The Yukon Liberal Party and the Yukon Party were nearly deadlocked in political fundraising last year, according to an annual report on political party revenues.
The report released Sept. 2 by Elections Yukon rounds up the total revenues received by each registered political party for 2021, which marked a territorial election that saw the Liberals reduced to a minority government. The initial report has been corrected after an error was found in the reporting of the Yukon NDP’s numbers.
In the report, the distribution of total contributions breaks down as follows: the Yukon Party made up 41 per cent, the Yukon Liberal Party accounted for 40 per cent, the Yukon NDP comprised 18 per cent and the Yukon Freedom Party represented one per cent of revenues across the board.
In the Yukon’s chief electoral officer’s report to the legislative assembly, since money can translate into political success, there are rules around electoral finance, including contributions to the political parties involved in the territorial election, that are designed to make the financing fair and transparent.
“In a democracy, elections between competing political parties and movements have been the dominant process to elect governments,” reads the report.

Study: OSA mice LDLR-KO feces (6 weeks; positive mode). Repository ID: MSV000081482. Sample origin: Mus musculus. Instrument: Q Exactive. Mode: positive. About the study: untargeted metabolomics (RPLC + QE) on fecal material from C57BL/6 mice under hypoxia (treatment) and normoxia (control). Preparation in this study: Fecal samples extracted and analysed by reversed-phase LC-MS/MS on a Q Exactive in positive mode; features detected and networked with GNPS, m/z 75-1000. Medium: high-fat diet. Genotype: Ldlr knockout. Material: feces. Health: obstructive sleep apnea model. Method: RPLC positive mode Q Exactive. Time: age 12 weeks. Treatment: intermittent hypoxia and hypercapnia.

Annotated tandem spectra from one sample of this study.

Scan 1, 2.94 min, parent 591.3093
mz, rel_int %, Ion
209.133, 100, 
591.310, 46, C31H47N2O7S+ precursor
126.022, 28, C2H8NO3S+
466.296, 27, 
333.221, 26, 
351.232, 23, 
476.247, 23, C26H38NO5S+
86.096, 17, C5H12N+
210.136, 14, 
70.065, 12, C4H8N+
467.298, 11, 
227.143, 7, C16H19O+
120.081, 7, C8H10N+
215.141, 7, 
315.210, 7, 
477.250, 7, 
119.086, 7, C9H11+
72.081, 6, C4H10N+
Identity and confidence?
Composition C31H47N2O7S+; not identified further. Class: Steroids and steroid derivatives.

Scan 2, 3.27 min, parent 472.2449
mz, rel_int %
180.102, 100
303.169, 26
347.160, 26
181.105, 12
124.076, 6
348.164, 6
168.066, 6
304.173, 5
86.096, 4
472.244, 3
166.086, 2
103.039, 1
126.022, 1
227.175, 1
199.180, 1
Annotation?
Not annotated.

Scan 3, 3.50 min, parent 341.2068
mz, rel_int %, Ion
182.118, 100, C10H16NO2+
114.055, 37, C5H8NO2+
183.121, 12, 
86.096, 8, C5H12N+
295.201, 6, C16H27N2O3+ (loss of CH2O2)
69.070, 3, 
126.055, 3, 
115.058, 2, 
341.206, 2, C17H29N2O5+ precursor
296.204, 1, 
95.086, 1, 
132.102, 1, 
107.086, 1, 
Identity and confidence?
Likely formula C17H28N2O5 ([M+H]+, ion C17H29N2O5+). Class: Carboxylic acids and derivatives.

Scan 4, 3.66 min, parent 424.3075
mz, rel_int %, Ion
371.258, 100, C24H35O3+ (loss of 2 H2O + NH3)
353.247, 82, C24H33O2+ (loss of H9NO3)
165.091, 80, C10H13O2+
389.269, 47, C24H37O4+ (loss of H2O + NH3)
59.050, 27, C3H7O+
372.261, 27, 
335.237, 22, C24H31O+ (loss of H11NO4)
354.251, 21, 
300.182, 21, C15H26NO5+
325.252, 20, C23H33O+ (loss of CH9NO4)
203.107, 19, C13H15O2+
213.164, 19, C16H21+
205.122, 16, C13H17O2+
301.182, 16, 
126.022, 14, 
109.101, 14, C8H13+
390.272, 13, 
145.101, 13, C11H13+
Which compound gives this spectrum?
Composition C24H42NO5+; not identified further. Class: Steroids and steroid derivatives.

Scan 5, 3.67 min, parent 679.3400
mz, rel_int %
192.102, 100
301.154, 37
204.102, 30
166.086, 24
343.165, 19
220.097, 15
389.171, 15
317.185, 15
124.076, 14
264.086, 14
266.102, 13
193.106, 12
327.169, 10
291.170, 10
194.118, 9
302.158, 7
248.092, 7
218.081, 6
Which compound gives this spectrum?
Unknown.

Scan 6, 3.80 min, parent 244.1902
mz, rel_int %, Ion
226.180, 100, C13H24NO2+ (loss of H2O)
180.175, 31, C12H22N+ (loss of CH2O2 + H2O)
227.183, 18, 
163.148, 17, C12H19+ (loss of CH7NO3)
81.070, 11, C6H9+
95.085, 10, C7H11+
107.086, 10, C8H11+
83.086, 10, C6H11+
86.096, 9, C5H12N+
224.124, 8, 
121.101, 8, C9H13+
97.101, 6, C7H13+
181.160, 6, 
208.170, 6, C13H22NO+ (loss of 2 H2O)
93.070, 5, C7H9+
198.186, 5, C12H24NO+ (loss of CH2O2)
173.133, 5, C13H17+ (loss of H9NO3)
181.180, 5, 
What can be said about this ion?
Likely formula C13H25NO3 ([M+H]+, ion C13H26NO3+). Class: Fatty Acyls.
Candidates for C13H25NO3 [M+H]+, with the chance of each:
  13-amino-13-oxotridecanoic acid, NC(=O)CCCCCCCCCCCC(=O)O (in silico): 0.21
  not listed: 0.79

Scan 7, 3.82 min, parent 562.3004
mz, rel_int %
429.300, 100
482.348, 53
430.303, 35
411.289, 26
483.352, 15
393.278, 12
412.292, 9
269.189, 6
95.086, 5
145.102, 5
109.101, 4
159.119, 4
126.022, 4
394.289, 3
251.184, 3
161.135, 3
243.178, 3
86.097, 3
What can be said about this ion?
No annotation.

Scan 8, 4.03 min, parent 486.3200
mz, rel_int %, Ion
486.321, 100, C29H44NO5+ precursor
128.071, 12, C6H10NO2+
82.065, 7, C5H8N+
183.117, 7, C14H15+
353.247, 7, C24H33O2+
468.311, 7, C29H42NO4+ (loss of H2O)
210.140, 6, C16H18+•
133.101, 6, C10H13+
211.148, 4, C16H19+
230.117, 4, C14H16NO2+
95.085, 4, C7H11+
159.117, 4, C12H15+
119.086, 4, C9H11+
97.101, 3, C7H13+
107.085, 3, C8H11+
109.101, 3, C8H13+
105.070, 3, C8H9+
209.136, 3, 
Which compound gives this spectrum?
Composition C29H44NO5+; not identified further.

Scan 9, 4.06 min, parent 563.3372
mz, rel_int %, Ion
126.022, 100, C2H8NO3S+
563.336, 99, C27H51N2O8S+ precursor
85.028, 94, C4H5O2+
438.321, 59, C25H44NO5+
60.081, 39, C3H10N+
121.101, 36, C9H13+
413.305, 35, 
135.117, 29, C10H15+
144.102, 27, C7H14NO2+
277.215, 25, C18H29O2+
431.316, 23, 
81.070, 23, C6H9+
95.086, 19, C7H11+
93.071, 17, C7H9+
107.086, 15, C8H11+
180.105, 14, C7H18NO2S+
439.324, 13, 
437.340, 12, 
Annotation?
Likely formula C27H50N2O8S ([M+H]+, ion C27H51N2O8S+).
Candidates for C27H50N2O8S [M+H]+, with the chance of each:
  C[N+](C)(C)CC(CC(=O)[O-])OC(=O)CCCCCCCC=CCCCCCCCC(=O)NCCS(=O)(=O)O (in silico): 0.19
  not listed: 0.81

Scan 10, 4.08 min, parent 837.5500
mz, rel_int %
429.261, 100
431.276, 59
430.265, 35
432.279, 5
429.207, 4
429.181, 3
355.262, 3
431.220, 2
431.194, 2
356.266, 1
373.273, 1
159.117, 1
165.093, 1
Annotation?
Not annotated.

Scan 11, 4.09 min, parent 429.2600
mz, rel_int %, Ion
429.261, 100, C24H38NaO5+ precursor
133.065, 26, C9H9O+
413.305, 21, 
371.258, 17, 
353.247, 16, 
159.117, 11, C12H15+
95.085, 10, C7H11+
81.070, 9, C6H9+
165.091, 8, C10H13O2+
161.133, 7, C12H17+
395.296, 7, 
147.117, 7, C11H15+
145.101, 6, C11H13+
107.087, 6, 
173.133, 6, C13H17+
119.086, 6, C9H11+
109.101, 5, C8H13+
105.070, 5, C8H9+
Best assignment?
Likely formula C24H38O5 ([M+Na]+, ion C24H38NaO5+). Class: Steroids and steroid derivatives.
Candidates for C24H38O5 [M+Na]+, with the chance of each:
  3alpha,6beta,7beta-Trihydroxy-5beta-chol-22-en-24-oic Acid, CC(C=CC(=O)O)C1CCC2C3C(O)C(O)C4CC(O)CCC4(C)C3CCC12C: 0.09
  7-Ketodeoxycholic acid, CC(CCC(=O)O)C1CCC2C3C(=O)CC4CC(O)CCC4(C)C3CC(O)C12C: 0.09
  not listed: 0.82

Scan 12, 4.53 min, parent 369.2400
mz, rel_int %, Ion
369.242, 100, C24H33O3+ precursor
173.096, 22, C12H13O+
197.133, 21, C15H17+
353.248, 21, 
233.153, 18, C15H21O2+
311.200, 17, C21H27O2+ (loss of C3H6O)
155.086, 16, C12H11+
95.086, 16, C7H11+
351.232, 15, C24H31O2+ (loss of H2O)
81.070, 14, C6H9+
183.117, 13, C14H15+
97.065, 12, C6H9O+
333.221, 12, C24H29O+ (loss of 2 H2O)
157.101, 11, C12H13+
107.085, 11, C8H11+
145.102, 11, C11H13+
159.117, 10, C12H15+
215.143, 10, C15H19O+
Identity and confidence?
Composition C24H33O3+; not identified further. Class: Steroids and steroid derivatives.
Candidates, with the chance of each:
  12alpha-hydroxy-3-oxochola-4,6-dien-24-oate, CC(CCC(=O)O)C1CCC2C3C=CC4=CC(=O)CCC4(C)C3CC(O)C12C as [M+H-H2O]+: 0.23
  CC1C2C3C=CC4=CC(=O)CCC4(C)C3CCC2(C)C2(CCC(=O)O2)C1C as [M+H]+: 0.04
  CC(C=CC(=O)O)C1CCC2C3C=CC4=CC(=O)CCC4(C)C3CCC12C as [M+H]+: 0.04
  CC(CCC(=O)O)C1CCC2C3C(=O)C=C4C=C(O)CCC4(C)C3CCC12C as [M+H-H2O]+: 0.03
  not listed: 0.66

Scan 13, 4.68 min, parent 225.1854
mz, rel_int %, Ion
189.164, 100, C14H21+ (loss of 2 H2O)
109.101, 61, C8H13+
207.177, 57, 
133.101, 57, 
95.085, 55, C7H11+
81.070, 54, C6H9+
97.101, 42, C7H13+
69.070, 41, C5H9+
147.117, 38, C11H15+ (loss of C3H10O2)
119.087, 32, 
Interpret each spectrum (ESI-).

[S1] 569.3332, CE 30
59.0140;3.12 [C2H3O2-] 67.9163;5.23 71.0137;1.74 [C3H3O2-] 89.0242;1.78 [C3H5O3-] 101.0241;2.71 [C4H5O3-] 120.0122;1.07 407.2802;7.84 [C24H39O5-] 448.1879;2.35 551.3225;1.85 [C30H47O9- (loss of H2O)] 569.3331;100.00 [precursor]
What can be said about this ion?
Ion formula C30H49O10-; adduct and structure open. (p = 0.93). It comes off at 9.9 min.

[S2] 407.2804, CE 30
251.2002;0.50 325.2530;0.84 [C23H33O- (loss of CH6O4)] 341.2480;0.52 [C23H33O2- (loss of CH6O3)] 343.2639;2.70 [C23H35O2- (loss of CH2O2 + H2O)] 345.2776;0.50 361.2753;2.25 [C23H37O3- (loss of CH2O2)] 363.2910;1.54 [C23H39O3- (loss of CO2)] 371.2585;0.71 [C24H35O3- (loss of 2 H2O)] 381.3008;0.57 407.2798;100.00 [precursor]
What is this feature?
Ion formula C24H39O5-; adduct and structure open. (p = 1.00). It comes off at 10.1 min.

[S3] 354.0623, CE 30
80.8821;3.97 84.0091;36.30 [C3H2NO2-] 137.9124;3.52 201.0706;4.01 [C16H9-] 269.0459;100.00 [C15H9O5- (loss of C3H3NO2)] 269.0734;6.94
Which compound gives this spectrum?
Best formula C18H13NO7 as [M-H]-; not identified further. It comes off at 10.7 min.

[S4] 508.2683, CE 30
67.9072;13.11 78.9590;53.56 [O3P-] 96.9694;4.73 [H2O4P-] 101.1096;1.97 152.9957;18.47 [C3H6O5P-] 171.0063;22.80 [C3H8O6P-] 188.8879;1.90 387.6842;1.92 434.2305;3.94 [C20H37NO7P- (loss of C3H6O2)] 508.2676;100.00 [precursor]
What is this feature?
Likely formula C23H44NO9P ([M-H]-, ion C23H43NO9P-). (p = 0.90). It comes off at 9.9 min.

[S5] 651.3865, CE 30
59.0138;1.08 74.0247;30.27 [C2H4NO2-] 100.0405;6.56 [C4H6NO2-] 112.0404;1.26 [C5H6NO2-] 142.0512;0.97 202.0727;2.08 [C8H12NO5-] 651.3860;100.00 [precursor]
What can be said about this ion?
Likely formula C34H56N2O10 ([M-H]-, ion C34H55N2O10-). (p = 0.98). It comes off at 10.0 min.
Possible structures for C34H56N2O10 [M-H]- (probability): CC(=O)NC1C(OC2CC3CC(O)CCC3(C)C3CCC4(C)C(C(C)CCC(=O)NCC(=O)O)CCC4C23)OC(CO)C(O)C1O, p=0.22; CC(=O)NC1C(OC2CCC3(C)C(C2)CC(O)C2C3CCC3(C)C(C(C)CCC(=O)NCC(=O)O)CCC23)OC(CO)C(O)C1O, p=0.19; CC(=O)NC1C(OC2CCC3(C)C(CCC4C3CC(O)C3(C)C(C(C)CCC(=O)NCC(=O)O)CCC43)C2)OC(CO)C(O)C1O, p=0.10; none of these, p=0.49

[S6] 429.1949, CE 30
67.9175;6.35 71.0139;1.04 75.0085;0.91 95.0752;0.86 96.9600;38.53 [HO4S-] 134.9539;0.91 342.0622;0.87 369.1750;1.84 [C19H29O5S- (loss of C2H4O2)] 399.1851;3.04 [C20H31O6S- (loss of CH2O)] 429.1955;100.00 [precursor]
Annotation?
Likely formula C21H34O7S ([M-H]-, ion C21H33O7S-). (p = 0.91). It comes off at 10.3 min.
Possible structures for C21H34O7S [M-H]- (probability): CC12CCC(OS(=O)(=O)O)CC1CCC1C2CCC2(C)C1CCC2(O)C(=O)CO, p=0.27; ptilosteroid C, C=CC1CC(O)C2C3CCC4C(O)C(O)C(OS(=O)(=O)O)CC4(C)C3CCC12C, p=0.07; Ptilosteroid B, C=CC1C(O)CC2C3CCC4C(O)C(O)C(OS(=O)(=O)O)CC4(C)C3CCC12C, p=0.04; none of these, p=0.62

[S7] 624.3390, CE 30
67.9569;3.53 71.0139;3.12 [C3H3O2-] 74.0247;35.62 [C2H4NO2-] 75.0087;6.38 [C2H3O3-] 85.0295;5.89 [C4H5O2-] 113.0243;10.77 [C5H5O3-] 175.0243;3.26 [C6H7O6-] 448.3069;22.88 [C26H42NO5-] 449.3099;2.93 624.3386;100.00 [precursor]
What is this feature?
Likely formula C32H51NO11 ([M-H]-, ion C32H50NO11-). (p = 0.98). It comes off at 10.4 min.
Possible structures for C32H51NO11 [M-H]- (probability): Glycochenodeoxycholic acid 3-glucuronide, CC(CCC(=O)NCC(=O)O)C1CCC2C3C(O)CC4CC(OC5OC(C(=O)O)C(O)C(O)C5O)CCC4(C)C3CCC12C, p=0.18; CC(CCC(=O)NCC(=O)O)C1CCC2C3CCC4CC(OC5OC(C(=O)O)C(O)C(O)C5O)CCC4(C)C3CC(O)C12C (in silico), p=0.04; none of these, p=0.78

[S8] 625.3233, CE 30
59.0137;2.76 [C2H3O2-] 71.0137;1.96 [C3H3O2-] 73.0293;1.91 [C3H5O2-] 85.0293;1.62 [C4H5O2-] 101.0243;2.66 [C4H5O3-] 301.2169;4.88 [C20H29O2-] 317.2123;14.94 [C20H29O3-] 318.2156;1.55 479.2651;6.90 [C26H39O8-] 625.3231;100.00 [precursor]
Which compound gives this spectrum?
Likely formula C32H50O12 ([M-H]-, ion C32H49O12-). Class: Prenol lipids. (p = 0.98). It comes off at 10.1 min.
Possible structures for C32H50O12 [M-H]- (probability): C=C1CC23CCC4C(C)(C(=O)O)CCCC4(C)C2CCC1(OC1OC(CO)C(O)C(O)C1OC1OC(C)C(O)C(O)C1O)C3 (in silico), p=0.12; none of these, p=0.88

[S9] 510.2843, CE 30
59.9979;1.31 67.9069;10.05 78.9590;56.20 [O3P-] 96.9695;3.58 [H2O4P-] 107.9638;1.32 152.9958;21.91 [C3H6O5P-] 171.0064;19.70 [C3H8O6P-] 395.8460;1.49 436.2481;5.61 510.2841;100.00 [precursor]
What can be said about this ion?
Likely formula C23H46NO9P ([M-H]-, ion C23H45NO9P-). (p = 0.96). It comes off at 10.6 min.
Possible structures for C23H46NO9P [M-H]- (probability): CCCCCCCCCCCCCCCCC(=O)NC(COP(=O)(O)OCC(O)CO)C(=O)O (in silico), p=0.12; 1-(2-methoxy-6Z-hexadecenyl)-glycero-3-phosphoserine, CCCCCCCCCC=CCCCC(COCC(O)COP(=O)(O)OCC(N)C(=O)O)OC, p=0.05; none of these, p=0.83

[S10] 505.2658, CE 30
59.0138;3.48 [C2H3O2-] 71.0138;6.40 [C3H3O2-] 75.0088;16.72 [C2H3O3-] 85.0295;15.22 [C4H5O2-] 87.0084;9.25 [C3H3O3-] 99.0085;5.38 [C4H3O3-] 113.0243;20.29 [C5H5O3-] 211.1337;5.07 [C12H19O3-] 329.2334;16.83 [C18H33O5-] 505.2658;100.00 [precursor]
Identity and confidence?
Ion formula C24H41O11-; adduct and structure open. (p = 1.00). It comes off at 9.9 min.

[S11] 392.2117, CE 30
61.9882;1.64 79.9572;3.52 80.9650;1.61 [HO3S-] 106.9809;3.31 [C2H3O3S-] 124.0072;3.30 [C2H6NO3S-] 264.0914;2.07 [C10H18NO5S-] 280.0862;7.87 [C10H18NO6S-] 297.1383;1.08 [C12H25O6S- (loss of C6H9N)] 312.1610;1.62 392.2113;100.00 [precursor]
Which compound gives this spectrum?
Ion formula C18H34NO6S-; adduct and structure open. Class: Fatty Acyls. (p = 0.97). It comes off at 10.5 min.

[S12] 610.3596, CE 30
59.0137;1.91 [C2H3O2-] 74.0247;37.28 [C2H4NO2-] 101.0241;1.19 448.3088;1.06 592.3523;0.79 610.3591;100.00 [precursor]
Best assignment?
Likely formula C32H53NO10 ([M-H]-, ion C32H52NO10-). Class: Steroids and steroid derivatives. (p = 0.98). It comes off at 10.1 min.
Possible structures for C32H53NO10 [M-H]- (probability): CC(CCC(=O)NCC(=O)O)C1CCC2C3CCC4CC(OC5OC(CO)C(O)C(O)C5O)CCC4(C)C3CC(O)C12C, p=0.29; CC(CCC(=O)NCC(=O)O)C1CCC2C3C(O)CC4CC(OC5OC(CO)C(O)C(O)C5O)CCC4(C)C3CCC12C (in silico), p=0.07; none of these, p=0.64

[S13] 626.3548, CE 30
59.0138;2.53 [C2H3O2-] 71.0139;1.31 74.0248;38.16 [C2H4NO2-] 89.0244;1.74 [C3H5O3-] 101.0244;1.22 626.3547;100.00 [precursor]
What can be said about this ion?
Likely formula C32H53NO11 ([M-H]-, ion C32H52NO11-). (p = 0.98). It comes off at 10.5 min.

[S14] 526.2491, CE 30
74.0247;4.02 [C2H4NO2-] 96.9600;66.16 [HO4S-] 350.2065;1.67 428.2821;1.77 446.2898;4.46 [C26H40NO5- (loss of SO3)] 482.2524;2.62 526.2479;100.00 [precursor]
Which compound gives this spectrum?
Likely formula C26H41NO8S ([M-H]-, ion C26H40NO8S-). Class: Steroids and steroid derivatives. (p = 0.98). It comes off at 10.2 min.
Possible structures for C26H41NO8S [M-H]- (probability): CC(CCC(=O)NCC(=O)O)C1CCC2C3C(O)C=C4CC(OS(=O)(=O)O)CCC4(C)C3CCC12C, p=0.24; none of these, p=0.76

“To reach out to the electorate and explain their goals and policies, and to receive input from the people on their views, candidates and political parties require funding. Access to funding, with no strings attached, is crucial to the overall vibrancy of an electoral and democratic system.”
As of the end of December, there were four registered political parties, with the Yukon Freedom Party registering as new and the Yukon Green Party deregistering.
No anonymous contributions had been reported.
The Yukon Liberal Party brought in $264,173 from 111 contributors, including 30 contributions over $250. Liberal Leader Sandy Silver is listed as the top contributor at $11,500. Northern Vision Development put in $2,800 and Alcan Air provided $2,500.
The Yukon Party brought in $269,891 from 229 contributors, including 46 contributions over $250. Yukon Party Leader Currie Dixon gave $5,000, which matched the other top contributions by Hartter Holdings, Britany Dixon and Nuway Crushing.
The Yukon NDP brought in $123,121 from 564 contributors, including 55 contributions over $250. The NDP’s biggest contributor is Elizabeth Hanson at $1,800, followed by Rachael Cardiff at $1,500 and NDP Leader Kate White at $1,400.
The Yukon Freedom Party brought in $8,150 from 11 contributors, including six contributions over $250. South Nahanni Outfitters Ltd. contributed $3,000, while Barbara McLeod and David S. Robertson each chipped in $1,275. Jonas Smith, who ran as an independent in the 2021 federal elections after being dropped by the Conservative Party of Canada, appears to have given $300 to the party.
The report notes that no amounts had been reported for independent candidate Coach Jan Prieditis, who ran in the Mountainview riding, as he is not associated with any of the registered political parties.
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